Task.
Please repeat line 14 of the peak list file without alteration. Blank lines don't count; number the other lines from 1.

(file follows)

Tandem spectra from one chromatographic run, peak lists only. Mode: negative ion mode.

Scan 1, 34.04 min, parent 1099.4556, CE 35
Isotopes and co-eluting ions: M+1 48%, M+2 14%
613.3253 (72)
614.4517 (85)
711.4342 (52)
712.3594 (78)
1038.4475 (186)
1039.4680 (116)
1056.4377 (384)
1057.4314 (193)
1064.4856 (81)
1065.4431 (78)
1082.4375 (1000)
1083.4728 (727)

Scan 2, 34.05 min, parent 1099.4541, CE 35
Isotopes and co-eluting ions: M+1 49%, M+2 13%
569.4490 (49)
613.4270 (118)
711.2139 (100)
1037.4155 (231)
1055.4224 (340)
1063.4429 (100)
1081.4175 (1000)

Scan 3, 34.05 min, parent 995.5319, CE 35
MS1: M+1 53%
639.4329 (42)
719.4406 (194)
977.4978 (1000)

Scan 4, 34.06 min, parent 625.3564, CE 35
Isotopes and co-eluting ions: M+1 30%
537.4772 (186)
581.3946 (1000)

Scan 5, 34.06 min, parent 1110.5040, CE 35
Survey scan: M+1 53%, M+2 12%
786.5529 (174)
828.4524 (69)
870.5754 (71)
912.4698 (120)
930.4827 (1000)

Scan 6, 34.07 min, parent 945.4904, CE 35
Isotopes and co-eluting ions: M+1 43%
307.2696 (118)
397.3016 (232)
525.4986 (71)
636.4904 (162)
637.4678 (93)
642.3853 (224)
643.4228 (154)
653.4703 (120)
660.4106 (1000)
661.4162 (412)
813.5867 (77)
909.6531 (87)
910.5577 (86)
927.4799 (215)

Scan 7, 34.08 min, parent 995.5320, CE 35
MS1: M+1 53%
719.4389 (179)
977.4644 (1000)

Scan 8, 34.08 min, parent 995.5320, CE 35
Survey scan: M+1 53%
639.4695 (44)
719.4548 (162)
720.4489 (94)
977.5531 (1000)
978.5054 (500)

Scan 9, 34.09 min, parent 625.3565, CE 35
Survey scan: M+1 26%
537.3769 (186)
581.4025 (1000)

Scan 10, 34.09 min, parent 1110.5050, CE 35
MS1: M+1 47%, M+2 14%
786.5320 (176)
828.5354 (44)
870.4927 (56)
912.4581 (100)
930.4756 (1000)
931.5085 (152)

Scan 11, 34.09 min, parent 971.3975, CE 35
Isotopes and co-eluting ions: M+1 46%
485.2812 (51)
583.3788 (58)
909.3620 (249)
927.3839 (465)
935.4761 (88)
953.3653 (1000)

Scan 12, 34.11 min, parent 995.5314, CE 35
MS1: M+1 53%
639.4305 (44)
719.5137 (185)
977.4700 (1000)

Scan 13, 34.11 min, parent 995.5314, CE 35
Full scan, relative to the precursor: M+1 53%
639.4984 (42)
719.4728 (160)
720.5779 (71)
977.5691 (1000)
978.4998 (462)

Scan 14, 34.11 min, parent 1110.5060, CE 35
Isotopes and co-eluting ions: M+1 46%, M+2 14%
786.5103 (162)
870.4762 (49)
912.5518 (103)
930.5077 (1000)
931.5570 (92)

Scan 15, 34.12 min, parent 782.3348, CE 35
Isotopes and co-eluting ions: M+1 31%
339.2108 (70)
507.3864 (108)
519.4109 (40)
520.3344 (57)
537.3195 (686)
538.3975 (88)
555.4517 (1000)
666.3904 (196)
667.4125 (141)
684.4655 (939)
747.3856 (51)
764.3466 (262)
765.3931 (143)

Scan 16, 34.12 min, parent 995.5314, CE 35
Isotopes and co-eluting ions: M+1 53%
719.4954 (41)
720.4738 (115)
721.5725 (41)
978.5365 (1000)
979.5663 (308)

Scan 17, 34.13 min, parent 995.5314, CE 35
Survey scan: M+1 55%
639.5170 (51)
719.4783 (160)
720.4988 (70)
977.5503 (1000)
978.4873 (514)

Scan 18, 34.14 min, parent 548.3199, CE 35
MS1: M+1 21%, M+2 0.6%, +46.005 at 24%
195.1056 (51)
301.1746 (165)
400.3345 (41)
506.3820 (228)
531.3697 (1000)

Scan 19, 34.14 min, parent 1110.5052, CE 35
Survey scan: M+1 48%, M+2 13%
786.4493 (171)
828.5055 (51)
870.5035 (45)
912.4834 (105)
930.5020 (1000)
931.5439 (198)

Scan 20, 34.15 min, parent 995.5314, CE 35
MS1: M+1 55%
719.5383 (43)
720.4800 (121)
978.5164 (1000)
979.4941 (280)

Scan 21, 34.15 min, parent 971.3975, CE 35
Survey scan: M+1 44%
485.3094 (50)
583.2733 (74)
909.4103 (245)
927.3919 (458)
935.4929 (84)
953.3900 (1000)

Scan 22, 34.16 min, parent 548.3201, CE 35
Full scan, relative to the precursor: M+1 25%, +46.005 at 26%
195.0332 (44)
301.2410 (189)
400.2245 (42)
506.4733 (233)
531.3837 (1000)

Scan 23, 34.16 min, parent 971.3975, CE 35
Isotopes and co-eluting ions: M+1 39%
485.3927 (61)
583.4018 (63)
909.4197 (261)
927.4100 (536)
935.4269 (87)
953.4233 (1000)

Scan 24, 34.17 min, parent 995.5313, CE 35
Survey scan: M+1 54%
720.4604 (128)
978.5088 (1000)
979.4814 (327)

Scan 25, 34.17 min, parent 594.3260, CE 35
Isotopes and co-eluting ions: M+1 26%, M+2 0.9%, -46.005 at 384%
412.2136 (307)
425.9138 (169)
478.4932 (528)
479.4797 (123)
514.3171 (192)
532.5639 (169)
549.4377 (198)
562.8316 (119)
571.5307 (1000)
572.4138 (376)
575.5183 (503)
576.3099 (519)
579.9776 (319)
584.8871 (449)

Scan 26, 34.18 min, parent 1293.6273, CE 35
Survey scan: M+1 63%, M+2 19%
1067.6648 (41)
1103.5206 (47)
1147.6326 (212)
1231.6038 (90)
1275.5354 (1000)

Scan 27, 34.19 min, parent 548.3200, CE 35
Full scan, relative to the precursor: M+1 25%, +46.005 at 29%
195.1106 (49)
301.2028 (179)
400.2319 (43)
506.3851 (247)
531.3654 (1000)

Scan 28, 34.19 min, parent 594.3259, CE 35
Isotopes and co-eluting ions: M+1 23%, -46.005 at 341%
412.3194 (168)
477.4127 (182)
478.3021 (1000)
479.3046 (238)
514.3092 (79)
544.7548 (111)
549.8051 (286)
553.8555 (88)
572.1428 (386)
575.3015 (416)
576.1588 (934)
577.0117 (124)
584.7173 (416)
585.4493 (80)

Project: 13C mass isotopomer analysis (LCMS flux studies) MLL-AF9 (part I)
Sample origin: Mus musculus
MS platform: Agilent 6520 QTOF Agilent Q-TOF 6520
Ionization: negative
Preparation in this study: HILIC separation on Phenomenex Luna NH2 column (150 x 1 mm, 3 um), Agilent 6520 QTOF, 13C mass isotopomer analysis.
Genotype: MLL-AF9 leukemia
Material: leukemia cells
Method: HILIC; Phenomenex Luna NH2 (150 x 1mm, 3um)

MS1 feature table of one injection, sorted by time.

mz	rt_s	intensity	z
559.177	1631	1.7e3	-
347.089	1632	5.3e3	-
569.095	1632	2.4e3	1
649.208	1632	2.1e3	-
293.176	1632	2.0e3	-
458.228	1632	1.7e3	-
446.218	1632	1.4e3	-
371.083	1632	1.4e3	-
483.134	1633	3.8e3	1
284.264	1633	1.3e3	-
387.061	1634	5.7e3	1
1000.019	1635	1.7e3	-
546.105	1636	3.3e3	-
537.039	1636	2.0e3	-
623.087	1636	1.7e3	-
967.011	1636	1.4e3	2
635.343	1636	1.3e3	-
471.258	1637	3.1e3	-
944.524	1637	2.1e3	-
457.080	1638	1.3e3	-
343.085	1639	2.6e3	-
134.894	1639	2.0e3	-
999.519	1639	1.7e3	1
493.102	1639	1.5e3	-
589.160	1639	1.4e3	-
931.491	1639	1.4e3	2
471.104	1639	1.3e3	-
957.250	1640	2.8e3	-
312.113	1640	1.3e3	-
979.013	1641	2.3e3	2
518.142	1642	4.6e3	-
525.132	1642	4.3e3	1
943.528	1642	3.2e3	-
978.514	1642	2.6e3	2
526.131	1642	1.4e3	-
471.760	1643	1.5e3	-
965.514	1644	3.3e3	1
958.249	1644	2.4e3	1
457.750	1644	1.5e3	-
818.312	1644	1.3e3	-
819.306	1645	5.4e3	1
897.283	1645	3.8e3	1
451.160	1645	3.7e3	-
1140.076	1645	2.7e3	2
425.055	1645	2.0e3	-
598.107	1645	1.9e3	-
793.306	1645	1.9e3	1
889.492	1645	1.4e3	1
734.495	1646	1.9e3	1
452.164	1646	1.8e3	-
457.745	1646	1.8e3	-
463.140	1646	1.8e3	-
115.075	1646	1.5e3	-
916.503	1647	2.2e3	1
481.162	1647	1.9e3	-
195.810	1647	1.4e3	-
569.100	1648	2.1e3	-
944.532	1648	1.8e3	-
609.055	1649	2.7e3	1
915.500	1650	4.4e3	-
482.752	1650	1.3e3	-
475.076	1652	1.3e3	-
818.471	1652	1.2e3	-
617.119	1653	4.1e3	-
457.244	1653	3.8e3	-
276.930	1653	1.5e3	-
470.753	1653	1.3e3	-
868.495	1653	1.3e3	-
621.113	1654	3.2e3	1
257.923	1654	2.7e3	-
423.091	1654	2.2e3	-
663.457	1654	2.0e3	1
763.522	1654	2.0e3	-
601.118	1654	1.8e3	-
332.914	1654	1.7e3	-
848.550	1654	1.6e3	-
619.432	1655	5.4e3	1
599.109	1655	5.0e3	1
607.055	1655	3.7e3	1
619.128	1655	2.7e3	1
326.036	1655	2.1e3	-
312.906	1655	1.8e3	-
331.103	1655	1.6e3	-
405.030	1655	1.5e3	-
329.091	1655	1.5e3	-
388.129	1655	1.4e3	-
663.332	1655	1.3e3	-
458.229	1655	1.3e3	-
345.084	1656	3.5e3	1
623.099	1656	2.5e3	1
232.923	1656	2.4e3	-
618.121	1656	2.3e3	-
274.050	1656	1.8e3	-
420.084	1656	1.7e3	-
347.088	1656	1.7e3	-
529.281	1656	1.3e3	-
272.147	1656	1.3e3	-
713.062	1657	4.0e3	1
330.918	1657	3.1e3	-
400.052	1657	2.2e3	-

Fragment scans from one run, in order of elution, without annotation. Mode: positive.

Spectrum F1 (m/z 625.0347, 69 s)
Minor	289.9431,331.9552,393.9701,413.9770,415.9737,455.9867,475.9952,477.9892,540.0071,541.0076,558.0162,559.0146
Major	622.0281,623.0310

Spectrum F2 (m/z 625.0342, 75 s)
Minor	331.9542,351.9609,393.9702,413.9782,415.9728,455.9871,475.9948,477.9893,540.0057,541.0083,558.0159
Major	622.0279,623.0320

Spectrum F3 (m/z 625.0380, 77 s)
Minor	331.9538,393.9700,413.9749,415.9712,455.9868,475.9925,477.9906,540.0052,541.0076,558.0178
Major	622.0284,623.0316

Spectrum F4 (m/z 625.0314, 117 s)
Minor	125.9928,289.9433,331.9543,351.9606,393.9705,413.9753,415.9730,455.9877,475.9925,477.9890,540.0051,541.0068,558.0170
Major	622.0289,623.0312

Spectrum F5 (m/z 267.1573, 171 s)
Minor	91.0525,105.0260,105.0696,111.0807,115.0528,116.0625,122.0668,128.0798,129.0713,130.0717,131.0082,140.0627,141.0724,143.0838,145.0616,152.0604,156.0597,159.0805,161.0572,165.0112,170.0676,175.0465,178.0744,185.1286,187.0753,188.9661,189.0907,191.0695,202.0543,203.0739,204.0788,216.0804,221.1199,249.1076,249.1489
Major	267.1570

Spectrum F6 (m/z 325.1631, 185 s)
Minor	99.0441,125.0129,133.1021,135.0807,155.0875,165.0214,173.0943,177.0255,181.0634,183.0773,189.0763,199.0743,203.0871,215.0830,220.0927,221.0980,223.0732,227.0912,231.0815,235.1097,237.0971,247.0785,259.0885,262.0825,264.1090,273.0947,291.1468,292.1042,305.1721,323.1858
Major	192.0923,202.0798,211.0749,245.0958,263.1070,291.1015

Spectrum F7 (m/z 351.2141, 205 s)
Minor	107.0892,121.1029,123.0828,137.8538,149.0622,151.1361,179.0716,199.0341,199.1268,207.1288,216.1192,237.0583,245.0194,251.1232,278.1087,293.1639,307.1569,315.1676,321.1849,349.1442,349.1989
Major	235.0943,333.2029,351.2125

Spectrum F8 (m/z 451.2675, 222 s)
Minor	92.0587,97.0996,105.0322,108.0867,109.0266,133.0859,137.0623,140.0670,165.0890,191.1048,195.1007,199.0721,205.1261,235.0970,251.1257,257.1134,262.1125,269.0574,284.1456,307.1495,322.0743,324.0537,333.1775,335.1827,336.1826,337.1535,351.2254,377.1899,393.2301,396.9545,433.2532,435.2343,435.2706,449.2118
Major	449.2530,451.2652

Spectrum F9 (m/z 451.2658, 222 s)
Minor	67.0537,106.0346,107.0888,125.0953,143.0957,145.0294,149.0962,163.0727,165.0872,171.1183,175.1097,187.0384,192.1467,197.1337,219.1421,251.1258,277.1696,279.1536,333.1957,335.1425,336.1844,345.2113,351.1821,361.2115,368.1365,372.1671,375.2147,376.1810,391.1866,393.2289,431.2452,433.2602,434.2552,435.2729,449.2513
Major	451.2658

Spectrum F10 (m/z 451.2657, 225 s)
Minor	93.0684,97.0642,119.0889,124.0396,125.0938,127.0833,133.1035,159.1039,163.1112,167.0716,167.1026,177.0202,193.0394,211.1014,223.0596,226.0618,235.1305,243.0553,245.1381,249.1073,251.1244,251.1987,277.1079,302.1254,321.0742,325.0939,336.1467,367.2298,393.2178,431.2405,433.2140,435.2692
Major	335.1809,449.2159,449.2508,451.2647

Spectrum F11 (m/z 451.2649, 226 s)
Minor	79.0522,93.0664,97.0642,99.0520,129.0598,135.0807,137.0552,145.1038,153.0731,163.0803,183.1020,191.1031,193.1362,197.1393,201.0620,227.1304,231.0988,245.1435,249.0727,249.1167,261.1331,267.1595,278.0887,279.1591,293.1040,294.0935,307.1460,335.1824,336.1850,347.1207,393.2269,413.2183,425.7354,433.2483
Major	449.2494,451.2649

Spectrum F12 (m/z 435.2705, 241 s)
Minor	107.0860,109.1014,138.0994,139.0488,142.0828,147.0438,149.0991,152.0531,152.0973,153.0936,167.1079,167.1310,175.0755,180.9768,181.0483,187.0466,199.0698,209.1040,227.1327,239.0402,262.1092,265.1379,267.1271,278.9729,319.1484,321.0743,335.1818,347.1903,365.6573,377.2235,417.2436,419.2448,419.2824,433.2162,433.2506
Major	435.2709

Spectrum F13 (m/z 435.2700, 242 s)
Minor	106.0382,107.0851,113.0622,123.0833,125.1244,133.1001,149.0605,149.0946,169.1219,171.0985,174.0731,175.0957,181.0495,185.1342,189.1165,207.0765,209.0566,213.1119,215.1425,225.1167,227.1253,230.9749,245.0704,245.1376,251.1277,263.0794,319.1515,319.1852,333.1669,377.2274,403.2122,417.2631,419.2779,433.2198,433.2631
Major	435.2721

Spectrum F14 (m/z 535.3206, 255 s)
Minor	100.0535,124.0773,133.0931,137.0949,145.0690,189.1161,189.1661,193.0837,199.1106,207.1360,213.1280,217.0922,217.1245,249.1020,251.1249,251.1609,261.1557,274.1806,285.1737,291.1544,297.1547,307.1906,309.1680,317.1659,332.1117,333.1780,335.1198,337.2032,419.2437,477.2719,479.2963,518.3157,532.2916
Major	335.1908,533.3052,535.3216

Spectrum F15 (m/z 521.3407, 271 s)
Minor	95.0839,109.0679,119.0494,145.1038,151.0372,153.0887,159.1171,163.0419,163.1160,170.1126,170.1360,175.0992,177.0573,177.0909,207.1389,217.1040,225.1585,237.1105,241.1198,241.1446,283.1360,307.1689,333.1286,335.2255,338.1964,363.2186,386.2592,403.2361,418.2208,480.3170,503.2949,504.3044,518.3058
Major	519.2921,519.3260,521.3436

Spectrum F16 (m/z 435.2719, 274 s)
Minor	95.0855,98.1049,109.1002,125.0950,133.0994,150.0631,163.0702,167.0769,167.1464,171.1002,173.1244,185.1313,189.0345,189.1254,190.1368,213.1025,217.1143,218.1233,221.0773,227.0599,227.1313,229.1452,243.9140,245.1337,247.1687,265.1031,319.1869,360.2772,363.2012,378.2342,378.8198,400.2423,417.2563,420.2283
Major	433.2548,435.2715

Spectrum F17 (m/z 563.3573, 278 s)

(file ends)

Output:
1082.4375 (1000)